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The Queen of Soul Shines A Spotlight On The Problem of Pre-72 Royalties

Aretha Franklin, a cultural treasure if there ever was one, released a new album yesterday, Aretha Franklin Sings the Great Diva Classics, on which she covers classic songs by classic women. We couldn’t be more grateful to her for giving us the gift of her music for decades and we congratulate her on the new album.

Of course, one of her own legendary tracks, “Respect,” helped name the RESPECT Act introduced earlier this year. The act would close the “loophole” SiriusXM and Pandora use to withhold royalties from artists and rights holders who recorded hits before the arbitrary federal protection cutoff date, February 15, 1972. Project72 is devoted to this cause. In the past few months, state and federal courts have begun rejecting this bizarre and unfair rip off of great musicians.

However, the fight continues and won’t be truly over until all legacy artists are paid for their work when it is aired on SiriusXM and Pandora. Not just fronting vocals and superstars, but backup singers and session musicians as well. Not just the Arethas, but the Matt Guitar Murphys as well.

In addition to the amazing new take on well-known songs, yesterday’s release by Ms. Franklin provides a teachable moment on just how nonsensical and outrageous SiriusXM and Pandora’s view of the world has become: many of the songs on her new album were hits in the 50s and 60s – songs like At Last (Etta James, 1960), People (Barbara Streisand, 1964), Teach Me Tonight (Dinah Washington, 1954), and You Keep Me Hanging On (The Supremes, 1966).

For all these songs, Aretha will now get a royalty when her new version is aired on Pandora and SiriusXM, but the original divas who made them hits to begin with get nothing when their classics are played. It is the same thing for the backup singers and session musicians as well. It’s absurd, and deeply unfair.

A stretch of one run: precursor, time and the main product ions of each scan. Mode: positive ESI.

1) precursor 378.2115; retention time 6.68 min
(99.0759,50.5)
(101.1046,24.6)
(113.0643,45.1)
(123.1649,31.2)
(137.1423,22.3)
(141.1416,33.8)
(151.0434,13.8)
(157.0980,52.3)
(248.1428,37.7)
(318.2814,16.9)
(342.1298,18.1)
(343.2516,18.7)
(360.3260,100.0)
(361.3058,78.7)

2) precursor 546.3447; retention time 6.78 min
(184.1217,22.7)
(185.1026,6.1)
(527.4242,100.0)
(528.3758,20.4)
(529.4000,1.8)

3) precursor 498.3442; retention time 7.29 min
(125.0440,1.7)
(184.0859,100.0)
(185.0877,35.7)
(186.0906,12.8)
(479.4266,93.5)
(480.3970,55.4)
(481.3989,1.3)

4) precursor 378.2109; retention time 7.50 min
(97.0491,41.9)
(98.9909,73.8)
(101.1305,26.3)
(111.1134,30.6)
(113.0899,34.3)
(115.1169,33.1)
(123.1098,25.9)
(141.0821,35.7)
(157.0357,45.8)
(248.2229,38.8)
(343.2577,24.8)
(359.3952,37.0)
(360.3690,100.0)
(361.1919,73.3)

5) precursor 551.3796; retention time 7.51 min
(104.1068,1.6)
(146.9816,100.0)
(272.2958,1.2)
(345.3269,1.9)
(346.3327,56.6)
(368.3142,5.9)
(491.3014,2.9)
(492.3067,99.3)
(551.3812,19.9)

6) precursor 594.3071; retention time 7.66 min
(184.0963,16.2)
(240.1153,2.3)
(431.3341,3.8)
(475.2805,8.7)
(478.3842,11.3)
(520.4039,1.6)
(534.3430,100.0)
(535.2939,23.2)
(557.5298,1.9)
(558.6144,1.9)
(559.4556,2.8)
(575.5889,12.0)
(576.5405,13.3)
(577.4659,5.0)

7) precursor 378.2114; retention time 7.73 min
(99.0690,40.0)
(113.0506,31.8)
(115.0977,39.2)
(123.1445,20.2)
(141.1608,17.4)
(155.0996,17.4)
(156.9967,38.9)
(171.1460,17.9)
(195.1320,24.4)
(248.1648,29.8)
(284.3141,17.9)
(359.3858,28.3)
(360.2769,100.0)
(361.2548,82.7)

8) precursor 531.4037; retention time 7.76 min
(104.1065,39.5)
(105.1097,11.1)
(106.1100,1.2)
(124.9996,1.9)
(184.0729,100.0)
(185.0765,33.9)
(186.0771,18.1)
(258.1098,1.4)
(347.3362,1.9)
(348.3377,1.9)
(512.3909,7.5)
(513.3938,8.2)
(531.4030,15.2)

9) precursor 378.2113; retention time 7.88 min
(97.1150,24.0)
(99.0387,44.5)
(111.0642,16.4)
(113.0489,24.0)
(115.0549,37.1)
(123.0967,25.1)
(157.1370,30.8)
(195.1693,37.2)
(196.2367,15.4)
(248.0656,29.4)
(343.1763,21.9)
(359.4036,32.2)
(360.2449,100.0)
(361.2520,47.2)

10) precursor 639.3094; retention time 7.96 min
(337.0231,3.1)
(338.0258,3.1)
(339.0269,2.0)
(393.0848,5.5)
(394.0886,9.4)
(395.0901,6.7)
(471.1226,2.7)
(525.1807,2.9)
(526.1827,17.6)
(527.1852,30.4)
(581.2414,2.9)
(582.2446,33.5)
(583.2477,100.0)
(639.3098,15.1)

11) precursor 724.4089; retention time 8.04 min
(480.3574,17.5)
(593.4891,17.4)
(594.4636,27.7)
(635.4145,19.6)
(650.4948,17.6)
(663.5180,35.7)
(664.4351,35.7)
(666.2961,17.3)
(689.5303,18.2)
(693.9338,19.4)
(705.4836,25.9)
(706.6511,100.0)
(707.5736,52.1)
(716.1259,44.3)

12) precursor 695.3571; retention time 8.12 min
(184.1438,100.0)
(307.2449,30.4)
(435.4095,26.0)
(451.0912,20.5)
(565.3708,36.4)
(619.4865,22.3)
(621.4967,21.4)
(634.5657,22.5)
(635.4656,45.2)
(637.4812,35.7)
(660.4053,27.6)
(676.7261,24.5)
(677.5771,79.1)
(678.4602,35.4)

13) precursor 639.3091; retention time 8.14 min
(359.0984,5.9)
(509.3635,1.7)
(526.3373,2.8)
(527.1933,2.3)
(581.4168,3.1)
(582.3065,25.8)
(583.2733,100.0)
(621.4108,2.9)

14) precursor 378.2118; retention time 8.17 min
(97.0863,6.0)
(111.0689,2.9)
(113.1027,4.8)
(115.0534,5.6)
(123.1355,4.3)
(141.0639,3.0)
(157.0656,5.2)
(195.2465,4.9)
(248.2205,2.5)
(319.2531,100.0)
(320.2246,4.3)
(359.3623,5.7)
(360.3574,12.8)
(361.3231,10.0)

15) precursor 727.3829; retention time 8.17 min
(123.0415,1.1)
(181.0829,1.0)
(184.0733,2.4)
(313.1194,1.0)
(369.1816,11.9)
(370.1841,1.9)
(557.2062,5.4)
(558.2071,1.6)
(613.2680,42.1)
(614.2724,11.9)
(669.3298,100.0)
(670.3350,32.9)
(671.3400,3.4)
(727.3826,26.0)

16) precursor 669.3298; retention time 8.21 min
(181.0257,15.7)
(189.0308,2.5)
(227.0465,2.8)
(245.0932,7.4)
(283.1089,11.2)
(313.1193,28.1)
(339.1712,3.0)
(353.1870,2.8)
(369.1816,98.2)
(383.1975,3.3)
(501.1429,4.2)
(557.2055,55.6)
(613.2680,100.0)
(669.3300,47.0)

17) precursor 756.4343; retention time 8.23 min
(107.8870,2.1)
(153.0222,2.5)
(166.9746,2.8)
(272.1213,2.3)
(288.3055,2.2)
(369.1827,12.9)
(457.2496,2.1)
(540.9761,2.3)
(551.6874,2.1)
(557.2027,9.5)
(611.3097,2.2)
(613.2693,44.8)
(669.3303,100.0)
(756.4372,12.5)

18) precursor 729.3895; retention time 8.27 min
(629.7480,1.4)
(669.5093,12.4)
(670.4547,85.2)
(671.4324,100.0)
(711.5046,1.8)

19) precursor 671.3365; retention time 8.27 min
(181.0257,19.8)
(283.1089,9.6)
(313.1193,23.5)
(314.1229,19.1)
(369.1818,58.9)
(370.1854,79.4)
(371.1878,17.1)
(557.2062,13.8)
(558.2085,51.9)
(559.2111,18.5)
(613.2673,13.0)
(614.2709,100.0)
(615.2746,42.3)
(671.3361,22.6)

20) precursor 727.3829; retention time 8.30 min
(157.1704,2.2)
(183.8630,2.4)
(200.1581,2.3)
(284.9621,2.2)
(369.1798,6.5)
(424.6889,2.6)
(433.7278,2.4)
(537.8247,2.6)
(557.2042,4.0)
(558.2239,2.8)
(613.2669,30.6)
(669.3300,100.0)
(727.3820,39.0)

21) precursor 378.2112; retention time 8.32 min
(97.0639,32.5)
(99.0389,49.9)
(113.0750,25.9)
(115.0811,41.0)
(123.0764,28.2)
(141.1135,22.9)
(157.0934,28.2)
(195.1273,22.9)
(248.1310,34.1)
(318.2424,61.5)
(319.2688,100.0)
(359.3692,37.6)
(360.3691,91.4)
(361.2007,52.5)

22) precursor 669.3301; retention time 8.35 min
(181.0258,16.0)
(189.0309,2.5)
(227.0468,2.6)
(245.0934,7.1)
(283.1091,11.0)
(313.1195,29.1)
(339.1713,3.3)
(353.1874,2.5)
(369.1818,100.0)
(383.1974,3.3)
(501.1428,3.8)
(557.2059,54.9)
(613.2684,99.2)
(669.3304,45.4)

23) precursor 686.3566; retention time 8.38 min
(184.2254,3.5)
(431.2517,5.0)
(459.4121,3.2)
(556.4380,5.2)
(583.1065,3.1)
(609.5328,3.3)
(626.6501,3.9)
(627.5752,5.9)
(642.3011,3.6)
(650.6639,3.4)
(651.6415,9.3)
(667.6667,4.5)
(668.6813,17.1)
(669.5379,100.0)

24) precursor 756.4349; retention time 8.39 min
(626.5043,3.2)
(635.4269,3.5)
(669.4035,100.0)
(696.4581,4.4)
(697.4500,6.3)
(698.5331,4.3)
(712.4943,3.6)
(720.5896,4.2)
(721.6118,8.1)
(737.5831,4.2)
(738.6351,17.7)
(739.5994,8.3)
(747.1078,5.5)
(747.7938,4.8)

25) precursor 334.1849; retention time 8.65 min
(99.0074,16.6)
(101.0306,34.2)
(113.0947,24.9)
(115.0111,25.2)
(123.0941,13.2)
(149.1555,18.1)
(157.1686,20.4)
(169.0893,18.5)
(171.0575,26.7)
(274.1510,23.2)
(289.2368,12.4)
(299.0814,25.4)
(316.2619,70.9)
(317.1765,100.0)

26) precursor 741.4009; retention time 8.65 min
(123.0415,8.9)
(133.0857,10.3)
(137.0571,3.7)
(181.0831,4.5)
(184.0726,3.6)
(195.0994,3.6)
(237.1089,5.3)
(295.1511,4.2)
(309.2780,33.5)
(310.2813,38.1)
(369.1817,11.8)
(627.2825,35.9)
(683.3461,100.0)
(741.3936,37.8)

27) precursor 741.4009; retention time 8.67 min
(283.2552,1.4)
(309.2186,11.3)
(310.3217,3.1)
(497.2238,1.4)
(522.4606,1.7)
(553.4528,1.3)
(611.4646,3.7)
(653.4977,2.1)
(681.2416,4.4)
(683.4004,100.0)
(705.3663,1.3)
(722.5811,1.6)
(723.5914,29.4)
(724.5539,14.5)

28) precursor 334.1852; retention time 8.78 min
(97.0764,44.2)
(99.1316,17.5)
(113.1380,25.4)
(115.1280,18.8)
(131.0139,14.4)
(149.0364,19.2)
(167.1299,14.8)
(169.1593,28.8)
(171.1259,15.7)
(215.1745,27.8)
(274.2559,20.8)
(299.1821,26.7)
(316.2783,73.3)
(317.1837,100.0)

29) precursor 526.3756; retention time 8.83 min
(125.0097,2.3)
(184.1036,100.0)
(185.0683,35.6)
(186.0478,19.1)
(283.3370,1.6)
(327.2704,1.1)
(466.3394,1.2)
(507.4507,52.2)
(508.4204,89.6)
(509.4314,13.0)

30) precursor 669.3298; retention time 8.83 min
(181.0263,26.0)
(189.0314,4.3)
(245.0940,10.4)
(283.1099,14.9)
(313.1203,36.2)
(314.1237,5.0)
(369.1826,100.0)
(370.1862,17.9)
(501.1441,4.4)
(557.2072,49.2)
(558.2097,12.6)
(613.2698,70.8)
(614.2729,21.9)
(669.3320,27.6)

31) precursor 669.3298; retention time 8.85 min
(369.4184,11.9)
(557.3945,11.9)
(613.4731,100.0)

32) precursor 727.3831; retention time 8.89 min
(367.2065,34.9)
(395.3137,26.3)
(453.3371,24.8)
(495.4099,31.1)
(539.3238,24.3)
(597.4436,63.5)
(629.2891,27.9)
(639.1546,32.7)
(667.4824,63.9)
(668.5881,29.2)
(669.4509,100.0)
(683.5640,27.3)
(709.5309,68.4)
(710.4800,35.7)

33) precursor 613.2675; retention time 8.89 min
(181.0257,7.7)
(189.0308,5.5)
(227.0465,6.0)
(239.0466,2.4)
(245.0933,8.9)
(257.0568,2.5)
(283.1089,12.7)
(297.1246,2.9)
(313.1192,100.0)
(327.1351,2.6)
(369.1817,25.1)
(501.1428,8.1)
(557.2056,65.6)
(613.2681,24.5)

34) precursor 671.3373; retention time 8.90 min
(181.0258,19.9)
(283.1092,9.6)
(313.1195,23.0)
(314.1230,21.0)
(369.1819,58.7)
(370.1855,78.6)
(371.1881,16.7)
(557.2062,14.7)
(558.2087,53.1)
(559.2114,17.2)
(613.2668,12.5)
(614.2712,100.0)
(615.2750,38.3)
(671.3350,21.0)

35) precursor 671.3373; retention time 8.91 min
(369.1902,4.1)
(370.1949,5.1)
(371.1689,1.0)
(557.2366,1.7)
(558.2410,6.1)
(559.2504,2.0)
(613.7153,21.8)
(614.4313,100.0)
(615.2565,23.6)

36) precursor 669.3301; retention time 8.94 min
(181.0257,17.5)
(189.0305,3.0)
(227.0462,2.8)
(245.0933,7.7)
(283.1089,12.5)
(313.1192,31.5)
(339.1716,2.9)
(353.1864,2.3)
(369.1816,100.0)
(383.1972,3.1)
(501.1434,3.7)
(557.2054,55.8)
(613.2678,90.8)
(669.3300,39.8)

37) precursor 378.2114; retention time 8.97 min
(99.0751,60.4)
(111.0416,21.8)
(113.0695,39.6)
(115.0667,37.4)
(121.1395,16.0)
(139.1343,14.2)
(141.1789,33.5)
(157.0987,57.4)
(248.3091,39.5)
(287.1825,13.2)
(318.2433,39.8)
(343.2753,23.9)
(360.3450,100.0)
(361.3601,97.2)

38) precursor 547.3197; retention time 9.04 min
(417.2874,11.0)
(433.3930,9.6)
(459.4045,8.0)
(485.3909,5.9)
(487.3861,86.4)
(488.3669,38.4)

To borrow again and just add on to our debt to the Queen of Soul, her classic Think is another pre-72 landmark these companies are happy to play, but for which they refuse to pay.

And she might as well have been singing to SiriusXM and Pandora:

You better think (think)

Think about what you're tryin' to do to me.

SiriusXM and Pandora aren’t the only radio companies who ought to stop and “think” about what they are doing to the artists whose work they use. AM/FM radio continues to pay nothing for ALL of the music it uses. If you need to explain the jaw dropping AM/FM performance right loophole to someone, there’s no better example than her iconic hit RESPECT, where Otis Redding, the songwriter, gets a (well deserved) royalty when the song is aired, but Aretha herself gets nothing for her electric performance. And she’ll get nothing from AM/FM for airplay from her new album either. It doesn’t matter when the song was recorded on terrestrial radio.

In the end, music creators and radio services should work as partners in creating a sustainable music ecosystem that works for radio, music creators, and most importantly listeners and fans. That ecosystem cannot be built on a foundation that includes SiriusXM and Pandora blatantly exploiting pre-72 artists. To quote the Queen of Soul again:

You need me (need me) and I need you (don't you know)

Without each other there ain't nothing we can do.

Whatever “loopholes” they cling to, whether in the courts or in Congress, SiriusXM and Pandora, as well as AM/FM radio, should be able to see by now that music creators are TCB and this issue isn’t going away. Real fairness is coming whether Big Radio likes it or not. Maybe they ought to stop and…